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The STIC (General Instruments AY-3-8900) provides the video display for the Intellivision Master Component. It is capable of displaying a background resolution of 160x96 pixels and up to 8 hardware sprites, referred to as Moveable OBjects or MOBs.


The STIC has a fair number of registers visible in the CPU's memory map. The System RAM appears to decode addresses $00 - $7F to the STIC, although the STIC itself only responds to the range $00 - $3F. Furthermore, that address space is not entirely populated. The following table lists the known STIC registers:

Address RangeDescription
$00 - $07 MOB X Coordinate Registers
$08 - $0F MOB Y Coordinate Registers
$10 - $17 MOB Attribute Registers
$18 - $1F MOB Interaction (collision) Registers
$20 Active Display Strobe
$21 Mode Select Strobe
$22 - $27 Unused/Unknown
$28 - $2B Color Stack
$2C Border Color
$2D - $2F Unused/Unknown
$30 Horizontal Delay (Scrolling)
$31 Vertical Delay (Scrolling)
$32 Border Extension Control
$33 - $3F Unused/Unknown

Display Background

The background area is rendered by the STIC as a series of "cards", which are blocks of 8x8 pixels. The background is composed of 20 cards horizontally and 12 cards vertically for a total of 240 cards. The overall resolution of the background is 159x96. (The rightmost column does not get displayed.)

The cards to be displayed by the STIC are loaded by the program into an area of memory referred to as the BACKground TABle or BACKTAB. The BACKTAB is located within a portion of the 16-bit RAM memory space from $0200-$02EF. While drawing the display, the STIC reads each card from the BACKTAB and draws it onscreen. How the STIC interprets each card in the BACKTAB depends on whether the STIC is in Foreground/Background mode or Color Stack mode.

Foreground/Background Mode

The program selects the STIC's Foreground/Background (FGBG) mode by writing to the STIC register at location $21 during VBlank Period 1. This sets the STIC in FGBG mode. The STIC stays in this mode until the program accesses location $21 again. While in this mode, the STIC interprets each value in the BACKTAB as follows:

Word from BACKTAB in Foreground / Background Mode

Unlike Color Stack mode below, the Foreground/Background mode places no restrictions on where the background color changes. With this flexibility comes a couple disadvantages:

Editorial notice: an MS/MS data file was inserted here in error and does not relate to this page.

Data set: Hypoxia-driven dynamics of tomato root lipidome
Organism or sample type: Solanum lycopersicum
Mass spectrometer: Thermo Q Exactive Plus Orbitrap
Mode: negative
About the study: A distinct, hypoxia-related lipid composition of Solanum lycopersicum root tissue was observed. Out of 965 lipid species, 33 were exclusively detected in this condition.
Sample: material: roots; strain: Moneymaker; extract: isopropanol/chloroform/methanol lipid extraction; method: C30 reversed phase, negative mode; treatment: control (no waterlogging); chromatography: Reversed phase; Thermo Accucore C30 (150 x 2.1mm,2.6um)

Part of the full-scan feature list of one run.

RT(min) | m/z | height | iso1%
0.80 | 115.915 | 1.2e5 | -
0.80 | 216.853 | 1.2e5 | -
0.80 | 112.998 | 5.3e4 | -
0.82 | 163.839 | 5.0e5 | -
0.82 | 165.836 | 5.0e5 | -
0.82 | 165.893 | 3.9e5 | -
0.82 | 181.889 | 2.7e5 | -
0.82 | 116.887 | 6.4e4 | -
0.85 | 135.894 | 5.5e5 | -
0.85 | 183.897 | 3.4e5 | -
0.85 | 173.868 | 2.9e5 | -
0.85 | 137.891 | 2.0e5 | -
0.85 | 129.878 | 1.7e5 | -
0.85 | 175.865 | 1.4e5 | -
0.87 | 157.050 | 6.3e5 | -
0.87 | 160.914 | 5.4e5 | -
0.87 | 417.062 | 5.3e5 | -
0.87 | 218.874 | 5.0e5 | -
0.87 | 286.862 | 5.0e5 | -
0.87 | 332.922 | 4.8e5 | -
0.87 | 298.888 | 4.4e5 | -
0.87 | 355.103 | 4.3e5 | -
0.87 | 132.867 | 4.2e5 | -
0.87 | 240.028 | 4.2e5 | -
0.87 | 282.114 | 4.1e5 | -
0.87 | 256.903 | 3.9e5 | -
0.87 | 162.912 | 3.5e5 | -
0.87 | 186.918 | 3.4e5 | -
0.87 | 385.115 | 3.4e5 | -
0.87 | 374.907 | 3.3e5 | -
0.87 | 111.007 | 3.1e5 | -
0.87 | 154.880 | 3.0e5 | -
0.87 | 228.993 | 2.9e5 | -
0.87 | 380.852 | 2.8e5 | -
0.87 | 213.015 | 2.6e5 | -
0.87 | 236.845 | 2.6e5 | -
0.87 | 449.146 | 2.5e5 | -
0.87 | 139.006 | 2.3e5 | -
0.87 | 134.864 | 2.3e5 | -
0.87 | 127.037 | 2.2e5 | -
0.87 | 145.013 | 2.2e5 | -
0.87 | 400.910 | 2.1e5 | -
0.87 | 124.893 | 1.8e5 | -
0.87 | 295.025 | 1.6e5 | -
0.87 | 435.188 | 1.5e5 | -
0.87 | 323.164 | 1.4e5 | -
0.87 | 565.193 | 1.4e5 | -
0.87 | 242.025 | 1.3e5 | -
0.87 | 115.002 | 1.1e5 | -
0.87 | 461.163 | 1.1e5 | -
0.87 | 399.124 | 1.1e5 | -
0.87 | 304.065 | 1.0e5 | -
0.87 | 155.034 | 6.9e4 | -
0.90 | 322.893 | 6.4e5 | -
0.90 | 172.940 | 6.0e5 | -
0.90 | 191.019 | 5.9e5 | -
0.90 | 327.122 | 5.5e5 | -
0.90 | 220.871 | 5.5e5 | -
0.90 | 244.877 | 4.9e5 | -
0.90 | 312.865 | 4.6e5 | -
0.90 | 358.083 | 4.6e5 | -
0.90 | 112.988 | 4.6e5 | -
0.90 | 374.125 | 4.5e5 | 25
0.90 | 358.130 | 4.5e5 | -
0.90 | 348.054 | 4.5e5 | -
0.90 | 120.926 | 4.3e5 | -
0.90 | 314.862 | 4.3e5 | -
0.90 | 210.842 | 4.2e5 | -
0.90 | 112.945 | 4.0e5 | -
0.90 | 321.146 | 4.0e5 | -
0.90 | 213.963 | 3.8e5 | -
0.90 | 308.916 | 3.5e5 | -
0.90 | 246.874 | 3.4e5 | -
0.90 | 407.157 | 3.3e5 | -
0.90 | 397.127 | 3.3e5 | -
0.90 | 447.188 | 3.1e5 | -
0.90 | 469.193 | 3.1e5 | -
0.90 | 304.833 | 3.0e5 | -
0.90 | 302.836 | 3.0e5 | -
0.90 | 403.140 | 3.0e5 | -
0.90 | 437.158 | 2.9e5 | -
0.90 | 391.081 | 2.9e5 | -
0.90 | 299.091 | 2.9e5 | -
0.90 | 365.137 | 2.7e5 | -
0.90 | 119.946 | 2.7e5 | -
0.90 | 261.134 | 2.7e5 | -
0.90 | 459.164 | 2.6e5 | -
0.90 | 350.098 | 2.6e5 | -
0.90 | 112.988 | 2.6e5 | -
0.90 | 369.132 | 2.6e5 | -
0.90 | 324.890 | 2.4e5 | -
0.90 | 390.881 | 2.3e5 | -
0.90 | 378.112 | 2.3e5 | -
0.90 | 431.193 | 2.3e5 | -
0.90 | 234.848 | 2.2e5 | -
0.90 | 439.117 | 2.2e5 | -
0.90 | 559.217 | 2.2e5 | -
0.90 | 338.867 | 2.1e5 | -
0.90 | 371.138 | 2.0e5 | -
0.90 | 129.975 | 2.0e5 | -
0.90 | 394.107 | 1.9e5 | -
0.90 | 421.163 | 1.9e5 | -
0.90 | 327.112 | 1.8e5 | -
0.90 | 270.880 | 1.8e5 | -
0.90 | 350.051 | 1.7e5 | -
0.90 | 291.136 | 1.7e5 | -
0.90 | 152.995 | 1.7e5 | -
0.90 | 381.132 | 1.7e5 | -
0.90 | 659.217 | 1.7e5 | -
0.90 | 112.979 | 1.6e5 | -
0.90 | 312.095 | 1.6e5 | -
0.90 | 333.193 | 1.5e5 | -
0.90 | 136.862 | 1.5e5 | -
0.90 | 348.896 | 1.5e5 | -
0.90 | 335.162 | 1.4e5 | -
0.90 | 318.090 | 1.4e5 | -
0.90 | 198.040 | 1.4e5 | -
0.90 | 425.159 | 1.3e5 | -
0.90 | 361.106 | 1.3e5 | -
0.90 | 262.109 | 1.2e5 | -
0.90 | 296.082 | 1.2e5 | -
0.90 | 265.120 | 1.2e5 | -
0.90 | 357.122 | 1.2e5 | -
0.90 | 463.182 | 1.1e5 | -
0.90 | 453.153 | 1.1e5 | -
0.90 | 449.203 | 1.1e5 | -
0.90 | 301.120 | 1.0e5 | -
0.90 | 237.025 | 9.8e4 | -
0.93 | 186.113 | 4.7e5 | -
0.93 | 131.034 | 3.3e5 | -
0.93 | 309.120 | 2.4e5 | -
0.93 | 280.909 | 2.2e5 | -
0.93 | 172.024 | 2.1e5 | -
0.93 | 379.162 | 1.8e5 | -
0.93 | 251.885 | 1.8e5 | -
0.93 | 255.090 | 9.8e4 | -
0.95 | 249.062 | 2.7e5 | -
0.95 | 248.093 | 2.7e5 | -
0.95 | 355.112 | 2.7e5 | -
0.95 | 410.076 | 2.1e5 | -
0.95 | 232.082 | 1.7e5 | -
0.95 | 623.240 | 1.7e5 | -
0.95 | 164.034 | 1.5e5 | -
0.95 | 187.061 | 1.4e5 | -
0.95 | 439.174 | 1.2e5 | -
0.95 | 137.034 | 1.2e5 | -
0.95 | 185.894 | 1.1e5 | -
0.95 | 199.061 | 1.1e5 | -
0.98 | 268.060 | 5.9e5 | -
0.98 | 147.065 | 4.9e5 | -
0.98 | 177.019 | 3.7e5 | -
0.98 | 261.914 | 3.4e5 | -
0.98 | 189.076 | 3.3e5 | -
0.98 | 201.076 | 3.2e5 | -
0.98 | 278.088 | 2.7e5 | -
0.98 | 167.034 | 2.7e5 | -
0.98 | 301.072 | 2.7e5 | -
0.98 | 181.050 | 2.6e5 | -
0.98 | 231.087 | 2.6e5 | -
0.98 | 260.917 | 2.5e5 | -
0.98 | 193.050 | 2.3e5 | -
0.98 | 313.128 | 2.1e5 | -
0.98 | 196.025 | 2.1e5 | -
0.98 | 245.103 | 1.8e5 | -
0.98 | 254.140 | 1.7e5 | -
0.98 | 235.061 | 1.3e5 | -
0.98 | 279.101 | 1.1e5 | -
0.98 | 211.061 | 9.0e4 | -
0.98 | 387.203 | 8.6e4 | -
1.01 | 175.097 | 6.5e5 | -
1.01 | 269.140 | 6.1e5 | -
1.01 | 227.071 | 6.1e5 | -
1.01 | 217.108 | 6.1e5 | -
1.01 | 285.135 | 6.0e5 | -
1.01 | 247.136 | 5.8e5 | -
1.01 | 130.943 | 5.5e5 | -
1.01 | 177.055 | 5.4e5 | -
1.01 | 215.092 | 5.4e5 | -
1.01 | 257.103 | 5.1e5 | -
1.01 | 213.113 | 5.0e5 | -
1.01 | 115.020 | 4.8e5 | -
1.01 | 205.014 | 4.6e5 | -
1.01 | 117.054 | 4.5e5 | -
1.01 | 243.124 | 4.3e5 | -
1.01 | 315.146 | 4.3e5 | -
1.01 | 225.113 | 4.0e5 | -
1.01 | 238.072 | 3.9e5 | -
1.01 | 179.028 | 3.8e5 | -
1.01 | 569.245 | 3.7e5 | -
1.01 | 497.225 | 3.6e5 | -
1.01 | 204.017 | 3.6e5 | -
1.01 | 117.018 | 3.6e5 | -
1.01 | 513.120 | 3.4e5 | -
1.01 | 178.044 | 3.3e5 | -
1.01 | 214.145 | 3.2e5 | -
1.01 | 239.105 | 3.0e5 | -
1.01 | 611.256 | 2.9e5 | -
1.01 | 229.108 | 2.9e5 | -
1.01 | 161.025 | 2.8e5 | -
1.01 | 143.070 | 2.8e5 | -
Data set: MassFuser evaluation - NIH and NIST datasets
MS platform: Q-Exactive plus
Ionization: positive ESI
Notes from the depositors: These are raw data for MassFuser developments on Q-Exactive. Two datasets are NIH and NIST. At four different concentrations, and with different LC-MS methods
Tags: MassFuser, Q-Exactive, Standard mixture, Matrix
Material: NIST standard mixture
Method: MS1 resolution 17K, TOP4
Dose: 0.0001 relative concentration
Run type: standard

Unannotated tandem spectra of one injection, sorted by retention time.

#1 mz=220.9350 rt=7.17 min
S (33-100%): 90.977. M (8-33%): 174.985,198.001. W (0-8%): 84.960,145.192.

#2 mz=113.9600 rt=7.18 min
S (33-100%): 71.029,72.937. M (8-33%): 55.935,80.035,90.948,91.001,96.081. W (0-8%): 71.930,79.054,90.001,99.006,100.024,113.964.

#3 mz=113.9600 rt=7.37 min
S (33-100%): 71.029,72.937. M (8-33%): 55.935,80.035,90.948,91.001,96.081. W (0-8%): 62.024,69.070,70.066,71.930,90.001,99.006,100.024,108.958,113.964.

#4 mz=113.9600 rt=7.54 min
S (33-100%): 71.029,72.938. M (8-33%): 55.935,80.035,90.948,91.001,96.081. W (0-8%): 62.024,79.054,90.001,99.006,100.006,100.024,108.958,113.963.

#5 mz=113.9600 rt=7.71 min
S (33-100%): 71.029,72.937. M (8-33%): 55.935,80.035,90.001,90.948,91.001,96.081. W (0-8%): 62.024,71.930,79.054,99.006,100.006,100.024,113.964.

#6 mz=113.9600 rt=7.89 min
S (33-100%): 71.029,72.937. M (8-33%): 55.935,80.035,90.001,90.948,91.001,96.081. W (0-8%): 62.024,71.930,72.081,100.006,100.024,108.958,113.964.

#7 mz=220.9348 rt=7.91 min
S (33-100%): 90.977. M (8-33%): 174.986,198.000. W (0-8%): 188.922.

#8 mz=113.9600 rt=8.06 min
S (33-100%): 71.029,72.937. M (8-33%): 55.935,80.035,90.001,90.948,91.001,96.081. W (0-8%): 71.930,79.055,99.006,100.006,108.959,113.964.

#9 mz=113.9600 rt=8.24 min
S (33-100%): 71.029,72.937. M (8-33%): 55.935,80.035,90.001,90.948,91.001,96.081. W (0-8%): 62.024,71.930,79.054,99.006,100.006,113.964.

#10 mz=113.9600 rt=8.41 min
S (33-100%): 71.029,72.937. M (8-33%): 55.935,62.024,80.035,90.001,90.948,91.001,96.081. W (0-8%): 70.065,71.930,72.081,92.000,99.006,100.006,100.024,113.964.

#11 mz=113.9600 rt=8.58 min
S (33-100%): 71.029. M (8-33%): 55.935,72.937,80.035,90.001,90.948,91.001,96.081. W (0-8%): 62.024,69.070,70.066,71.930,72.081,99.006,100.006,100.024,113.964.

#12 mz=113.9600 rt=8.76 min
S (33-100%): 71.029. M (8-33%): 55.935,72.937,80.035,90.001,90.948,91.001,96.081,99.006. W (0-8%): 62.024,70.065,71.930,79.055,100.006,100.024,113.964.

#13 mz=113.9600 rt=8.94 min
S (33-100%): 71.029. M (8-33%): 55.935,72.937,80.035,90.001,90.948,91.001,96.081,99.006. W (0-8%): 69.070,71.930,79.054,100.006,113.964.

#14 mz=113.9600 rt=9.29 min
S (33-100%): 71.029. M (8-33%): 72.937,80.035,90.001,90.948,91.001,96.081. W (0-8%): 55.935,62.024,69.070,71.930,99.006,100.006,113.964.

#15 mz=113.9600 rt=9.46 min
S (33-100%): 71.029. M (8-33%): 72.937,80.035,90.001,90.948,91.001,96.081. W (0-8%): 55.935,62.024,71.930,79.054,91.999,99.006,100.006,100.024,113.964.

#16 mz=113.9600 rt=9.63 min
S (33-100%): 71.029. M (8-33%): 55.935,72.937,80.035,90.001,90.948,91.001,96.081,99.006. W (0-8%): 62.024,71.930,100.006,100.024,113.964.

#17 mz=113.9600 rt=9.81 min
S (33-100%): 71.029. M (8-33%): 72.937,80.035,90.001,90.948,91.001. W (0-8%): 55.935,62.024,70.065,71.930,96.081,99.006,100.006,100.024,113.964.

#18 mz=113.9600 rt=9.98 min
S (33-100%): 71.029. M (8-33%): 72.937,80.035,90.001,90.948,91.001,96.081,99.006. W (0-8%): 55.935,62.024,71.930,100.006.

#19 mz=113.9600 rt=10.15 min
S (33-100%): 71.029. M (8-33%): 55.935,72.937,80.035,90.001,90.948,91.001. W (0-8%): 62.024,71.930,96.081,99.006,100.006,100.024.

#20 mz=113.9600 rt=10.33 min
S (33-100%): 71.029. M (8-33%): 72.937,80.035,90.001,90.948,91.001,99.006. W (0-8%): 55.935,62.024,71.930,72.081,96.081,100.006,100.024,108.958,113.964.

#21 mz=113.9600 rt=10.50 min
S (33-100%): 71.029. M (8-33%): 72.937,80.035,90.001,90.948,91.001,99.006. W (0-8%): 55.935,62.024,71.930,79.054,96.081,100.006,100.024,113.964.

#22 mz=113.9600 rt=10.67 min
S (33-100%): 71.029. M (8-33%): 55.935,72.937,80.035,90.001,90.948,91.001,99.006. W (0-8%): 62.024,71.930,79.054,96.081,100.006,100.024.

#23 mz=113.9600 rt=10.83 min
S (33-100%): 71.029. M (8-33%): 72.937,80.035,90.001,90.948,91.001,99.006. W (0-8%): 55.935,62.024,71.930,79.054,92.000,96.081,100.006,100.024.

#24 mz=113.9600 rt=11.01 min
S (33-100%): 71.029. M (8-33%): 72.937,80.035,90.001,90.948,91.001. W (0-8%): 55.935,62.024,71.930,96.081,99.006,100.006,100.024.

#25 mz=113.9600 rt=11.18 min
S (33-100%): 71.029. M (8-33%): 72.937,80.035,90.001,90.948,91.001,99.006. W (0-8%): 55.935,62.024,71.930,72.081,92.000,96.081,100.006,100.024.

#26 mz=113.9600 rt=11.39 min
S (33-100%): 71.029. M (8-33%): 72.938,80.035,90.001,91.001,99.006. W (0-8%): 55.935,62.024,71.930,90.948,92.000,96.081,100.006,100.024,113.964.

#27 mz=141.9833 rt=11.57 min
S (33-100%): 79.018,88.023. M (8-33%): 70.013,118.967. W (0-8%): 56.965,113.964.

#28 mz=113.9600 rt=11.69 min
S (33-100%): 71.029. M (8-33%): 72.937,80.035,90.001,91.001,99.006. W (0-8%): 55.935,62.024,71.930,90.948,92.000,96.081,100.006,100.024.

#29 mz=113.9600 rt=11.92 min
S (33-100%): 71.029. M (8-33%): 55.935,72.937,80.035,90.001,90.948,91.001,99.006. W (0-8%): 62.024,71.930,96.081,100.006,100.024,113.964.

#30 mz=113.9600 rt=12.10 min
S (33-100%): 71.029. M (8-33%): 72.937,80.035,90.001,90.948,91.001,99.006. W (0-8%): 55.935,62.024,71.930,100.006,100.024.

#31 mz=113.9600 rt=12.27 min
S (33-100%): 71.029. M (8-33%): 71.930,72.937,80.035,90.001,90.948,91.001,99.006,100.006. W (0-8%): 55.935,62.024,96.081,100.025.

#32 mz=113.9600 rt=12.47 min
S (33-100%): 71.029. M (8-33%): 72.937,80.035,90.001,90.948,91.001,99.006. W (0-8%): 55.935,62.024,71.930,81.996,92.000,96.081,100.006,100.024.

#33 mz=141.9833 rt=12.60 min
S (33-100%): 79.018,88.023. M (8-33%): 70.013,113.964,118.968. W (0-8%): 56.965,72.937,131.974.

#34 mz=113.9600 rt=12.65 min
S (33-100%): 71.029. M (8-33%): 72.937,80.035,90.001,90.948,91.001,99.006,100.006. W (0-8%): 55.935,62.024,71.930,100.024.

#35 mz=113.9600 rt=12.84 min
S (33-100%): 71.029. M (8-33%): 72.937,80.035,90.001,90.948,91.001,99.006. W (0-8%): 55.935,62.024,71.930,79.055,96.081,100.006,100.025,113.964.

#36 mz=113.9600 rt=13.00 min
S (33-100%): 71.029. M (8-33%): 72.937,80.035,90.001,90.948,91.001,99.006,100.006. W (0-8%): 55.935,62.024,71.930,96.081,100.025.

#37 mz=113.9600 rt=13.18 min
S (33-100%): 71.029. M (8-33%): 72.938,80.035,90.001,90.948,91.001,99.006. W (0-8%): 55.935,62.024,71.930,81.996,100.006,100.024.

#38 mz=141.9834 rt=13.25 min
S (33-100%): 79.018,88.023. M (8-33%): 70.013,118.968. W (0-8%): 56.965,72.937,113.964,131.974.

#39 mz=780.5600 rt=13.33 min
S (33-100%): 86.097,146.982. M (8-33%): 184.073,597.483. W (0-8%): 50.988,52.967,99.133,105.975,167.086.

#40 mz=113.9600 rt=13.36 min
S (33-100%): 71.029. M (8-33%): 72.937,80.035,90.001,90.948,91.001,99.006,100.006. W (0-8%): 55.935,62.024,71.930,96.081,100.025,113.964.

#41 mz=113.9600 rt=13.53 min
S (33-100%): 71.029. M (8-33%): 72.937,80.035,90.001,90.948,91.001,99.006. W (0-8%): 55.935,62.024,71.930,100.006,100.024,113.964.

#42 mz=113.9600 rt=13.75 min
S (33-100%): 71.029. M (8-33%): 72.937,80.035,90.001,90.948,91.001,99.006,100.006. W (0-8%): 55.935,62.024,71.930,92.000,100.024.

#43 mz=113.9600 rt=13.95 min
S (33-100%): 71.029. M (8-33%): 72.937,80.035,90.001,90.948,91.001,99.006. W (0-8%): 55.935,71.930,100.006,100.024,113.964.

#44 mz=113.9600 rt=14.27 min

• The pastel colors (8 - 15) cannot be used as foreground colors for cards in the BACKTAB.
  • For images sourced from GROM, both the BACKTAB and the MOBs are limited to GROM cards 0 through 63. (GRAM has only 64 images, and so this restriction has no effect on images sourced from GRAM.)
  • Colored Squares mode cannot be invoked from FGBG mode.

Color Stack Mode

The program selects the STIC's Color Stack mode by reading from the STIC register at location $21 during VBlank Period 1. This sets the STIC in Color Stack mode. The STIC stays in this mode until the program accesses location $21 again. The following diagram shows the way the STIC interprets each word of BACKTAB in general while in this mode:

BACKTAB words in Color Stack Mode

Note that the behavior of the STIC is slightly different when cards come from GROM versus GRAM. Notably, foreground colors are restricted to the primary colors (0-7) for cards coming from GROM. Also, two additional bits become available as flags for cards coming from GRAM.

BACKTAB words in Color Stack Mode--card coming from GROM

BACKTAB words in Color Stack Mode--card coming from GRAM

When rendering the background in color stack mode, the STIC selects the foreground color from the value stored in BACKTAB, and the background color from the current value on the top of the Color Stack. The Color Stack registers, at locations $28 - $2B define this stack of colors. The Color Stack is really more like a circular queue: Initially, the STIC picks the background color from the first entry on the stack. Whenever the STIC sees the 'Advance' bit set, it moves to the next entry on the stack prior to rendering the card. If the STIC was already on the last entry (at location $2B), it wraps back to the first entry.

In this mode, both foreground and background colors can come from the entire 16-color palette, at least for images from GRAM. This allows producing very colorful screens, but with some restriction on where the background color changes.

Color Stack mode also supports a special display mode for individual cards, called Colored Squares mode. Programs indicate which cards display as Colored Squares cards by setting bit 12 to '1' and bit 11 to '0'. This also means that programs cannot display cards from GROM with a pastel foreground color, since that is what this encoding would otherwise specify. The STIC interprets Colored Squares cards as follows:

BACKTAB words in Colored Squares mode

Each quadrant of a Colored Square card can be one of 8 colors. The squares have these properties:

  • Colors 0 through 6 display directly from the primary color set.
  • Color 7 displays the current color on the top of the color stack.
  • Colors 0 through 6 behave like "on" pixels and interact with MOBs.
  • Color 7 does not interact with MOBs.
  • The color stack never advances on a Colored Square card.

Moveable Objects

The STIC is capable of rendering up to 8 moveable objects, or MOBs, which may be either 8x8 or 8x16 in size. The STIC can stretch each MOB horizontally by 2x, and can stretch each MOB vertically by 2x, 4x, or 8x. Note that each MOB pixel is displayed by default (if no stretching is enabled) as the same width of each background pixel, but only half the height of the background pixels. The STIC can also mirror each MOB in the horizontal direction, the vertical direction, or both.